Tri-Cities Voice Newspaper - What's Happening - Fremont, Union City, Newark California

May 11, 2004 > Broadway West Theatre Company & Star Struck Musical Theatre present

Broadway West Theatre Company & Star Struck Musical Theatre present

Oliver! at Broadway West May 7 - June 6

by Christopher Cobb

The performance space at Broadway West in Fremont can easily be described as cozy -- so producing a show as ambitious as "Oliver!" could be misconstrued as unfeasible if not impossible. However, director Lori A. Stokes has proved that custom fitting a production does not inevitably sacrifice talent or content.

The story is a familiar one but no less entertaining for the retelling. Surely children and parents alike have heard the song "Food Glorious Food," followed by the infamous quote, "Please sir, I want some more," that initiates little orphan Oliver's odyssey. Sold to a local undertaker, the boy runs away, only to fall in with a band of young pickpockets. The ragtag bunch is schooled by the rickety Fagin, who takes a liking to the boy. But Oliver falls in the hands of the law soon enough, so the kindness of a mysterious stranger becomes his only option for salvation.

Daniel Schonhaut's Oliver is nothing less than precious. With the singing voice of an altar boy, Schonhaut handles "Where Is Love?" with gentle ease. The boy speaks like a little Michael York, and could probably pass to most as British. Exuding innocence, he pairs well with Jordan Aragorn's streetwise Artful Dodger. Their exchanges are light but believable.

Karyna Fraser's Nancy handles her surroundings like a seasoned professional. Raised on the streets, Nancy sees in Oliver the chance of escape she never had, and Fraser is able to get the audience to feel that longing pain. Nancy's show-stopping "As Long As He Needs Me" becomes more than an anthem of unrequited love - from Fraser's lips it is a sorrowful incantation of the ultimate sacrifice.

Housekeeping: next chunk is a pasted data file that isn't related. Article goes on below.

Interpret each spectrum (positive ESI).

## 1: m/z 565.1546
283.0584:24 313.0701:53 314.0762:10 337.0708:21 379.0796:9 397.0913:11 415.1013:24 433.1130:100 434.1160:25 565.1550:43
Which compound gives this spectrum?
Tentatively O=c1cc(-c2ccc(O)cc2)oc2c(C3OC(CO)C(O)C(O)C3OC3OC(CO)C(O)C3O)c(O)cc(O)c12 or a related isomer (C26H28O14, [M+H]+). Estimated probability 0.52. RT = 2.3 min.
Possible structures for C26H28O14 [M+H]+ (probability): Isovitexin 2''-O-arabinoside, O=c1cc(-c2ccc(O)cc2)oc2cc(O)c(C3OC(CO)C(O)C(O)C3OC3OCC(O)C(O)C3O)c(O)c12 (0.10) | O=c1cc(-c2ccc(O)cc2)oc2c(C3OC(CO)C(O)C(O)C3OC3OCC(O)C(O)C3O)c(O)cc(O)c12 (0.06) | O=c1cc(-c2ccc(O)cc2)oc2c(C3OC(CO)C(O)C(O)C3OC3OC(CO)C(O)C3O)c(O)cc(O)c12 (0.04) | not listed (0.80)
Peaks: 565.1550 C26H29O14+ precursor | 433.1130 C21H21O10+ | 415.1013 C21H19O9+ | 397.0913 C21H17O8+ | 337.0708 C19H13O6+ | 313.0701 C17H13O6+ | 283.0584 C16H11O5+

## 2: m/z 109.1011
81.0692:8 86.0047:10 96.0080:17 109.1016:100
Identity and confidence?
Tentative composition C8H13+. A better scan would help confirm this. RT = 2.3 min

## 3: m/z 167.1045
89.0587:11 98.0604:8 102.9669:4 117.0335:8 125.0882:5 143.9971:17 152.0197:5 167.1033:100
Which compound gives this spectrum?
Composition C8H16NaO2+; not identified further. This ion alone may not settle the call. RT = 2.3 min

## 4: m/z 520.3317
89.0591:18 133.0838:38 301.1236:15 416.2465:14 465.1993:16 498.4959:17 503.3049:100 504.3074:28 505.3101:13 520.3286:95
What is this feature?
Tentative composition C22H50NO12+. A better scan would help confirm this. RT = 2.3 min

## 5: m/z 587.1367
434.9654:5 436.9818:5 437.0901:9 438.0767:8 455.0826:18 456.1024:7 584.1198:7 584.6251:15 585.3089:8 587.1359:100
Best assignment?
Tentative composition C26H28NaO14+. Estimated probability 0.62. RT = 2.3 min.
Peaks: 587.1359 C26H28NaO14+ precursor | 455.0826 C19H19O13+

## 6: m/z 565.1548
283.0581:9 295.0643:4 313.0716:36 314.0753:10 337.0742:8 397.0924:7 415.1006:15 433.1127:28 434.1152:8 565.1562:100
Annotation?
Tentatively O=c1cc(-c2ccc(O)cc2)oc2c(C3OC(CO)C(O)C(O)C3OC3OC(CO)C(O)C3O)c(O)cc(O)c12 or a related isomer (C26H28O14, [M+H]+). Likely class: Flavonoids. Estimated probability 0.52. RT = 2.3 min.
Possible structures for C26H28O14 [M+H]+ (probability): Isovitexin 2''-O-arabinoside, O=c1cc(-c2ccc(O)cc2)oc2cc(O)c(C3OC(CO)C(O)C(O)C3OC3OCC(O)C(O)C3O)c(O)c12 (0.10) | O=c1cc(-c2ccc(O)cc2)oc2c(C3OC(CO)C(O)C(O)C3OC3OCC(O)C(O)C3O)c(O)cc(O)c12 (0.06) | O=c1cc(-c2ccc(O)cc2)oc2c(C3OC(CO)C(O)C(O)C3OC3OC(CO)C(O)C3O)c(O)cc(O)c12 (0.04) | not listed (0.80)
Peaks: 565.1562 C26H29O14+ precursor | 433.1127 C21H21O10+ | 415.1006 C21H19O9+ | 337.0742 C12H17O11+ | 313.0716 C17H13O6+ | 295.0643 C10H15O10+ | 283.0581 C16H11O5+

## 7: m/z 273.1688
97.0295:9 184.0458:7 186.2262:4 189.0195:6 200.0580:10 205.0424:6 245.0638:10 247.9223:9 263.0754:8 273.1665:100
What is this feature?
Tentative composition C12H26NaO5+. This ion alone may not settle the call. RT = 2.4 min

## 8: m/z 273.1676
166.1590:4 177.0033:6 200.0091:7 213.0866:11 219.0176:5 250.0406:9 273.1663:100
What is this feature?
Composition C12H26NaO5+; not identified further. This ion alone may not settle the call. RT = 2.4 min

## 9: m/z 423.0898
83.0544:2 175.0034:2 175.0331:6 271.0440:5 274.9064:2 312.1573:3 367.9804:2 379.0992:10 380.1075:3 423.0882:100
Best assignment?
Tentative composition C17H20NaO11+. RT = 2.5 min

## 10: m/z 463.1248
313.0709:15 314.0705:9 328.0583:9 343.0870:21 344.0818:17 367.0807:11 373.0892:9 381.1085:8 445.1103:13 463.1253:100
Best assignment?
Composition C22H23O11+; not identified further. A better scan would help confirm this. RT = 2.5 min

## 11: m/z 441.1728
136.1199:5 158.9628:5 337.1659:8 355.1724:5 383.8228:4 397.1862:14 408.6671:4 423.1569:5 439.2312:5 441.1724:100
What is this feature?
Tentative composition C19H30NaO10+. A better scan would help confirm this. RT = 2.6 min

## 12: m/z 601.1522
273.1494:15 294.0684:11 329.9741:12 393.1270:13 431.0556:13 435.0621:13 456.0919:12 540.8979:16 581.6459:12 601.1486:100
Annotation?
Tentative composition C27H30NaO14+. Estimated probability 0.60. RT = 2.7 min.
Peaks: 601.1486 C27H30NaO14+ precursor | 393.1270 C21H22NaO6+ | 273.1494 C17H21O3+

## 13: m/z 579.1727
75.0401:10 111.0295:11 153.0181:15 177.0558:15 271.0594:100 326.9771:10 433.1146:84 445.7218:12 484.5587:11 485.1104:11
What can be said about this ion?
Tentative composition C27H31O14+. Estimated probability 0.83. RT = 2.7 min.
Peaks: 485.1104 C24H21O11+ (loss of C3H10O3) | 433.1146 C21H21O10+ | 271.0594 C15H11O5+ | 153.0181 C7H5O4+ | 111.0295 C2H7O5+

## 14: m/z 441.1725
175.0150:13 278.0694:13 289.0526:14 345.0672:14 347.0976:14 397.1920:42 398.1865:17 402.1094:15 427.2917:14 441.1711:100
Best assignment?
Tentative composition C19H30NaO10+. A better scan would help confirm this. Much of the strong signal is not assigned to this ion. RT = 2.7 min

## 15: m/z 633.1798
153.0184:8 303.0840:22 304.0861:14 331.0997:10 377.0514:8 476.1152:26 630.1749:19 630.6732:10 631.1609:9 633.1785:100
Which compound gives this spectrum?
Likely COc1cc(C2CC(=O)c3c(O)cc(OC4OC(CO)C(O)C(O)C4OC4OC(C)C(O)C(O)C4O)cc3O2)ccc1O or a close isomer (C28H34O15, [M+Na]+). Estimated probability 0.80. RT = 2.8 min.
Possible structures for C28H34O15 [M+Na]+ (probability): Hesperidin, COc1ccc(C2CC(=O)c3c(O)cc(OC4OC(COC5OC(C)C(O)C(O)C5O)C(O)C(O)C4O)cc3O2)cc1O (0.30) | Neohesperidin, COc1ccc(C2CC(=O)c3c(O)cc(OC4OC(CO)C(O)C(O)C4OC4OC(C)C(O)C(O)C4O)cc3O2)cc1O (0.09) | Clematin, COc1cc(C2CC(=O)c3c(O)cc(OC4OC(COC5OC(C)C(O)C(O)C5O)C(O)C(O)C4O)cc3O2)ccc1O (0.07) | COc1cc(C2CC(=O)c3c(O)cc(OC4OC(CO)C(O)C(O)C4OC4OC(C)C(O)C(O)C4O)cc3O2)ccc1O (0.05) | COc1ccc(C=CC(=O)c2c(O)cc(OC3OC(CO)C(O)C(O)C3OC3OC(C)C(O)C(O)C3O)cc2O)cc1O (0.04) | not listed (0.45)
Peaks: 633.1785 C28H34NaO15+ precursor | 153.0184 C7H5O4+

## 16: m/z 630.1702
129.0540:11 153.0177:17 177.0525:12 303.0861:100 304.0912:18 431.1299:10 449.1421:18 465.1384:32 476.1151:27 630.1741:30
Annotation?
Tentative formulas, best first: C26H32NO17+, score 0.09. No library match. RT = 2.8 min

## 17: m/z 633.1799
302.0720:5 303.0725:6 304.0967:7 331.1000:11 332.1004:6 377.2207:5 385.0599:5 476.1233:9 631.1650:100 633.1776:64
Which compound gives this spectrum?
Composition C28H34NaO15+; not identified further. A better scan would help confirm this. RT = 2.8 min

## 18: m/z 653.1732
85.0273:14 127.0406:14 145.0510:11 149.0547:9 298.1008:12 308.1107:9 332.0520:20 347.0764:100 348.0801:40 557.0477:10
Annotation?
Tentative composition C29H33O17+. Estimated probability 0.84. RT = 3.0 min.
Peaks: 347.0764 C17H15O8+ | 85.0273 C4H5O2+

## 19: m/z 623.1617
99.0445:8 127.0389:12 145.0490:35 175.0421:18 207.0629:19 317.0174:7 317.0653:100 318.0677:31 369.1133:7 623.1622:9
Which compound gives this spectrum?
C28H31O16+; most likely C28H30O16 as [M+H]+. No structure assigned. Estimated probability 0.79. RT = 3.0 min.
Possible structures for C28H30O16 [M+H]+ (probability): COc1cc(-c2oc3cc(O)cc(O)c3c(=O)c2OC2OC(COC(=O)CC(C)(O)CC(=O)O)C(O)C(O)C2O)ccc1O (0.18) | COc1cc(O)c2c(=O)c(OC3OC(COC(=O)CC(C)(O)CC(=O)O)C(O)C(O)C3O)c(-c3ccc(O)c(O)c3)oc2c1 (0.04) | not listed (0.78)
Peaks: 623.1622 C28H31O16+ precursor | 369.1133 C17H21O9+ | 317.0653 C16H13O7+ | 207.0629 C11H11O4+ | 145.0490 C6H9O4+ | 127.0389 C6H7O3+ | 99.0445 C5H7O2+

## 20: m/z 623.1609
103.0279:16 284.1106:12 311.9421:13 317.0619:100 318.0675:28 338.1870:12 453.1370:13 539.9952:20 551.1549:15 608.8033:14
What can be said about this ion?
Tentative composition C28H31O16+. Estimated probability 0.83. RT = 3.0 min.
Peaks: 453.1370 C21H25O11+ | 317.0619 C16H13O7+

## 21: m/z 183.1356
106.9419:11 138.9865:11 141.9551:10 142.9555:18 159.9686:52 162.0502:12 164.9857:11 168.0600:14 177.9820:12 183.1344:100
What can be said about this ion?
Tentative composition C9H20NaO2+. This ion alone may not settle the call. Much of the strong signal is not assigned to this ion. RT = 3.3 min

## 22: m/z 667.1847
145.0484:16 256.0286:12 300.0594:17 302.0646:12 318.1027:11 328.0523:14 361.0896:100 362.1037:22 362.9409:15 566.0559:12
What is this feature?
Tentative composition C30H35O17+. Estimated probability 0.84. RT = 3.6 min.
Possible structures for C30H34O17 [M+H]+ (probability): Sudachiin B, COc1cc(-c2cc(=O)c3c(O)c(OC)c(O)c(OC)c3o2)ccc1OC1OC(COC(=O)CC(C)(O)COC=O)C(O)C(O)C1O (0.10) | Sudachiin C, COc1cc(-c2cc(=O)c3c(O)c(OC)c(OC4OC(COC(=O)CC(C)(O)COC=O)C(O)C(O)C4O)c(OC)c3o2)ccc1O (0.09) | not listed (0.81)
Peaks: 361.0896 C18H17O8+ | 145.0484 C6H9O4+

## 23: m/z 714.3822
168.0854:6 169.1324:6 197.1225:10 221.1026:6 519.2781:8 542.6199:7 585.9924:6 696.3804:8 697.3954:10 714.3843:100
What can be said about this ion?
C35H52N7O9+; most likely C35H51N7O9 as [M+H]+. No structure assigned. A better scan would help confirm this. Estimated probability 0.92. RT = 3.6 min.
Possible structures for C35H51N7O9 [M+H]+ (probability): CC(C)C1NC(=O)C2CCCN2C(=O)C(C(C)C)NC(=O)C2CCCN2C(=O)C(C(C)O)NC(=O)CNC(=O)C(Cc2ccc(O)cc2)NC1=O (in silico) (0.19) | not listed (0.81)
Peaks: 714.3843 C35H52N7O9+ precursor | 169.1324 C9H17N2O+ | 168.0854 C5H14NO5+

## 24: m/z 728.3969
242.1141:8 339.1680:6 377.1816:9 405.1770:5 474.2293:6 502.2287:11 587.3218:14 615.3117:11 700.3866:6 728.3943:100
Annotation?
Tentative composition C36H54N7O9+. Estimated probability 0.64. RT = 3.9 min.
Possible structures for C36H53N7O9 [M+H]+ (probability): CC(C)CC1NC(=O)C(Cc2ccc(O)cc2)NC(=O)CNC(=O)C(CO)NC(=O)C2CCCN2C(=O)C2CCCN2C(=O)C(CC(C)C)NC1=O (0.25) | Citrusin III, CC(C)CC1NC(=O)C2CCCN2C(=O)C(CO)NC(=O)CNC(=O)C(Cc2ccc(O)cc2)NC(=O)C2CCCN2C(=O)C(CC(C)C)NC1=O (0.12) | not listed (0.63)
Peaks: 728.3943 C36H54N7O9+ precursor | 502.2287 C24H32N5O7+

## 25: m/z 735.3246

However, it is Ray Joseph's performance as the wily Fagin that steals the show. Whether among the countless cute pickpockets or the dangerous Bill Sykes, eyes invariably lead back to where he creeps. Outwardly he is delightfully over the top, but inwardly (like Fagin's introspective "Reviewing the Situation"), Joseph allows the audience to see the gears turning, a feat not easy in a role all too often bogged down with cartoonish delivery.

This is left where it is most appropriate - with Mr. Bumble and the Widow Corney, the heads of the orphanage from which Oliver first appears. Played to the physical limit for laughs by Ross Arden Harkness and Belinda Maloney, they pepper the show with a lighthearted glee that counterbalances some of the shows heavier moments.

While the undertaking did require collaboration between Broadway West and Star Struck Theatre, and certain roles are double cast, this appears to only be further testament to the amount of talent involved in this show.

Charles Dickens would be proud.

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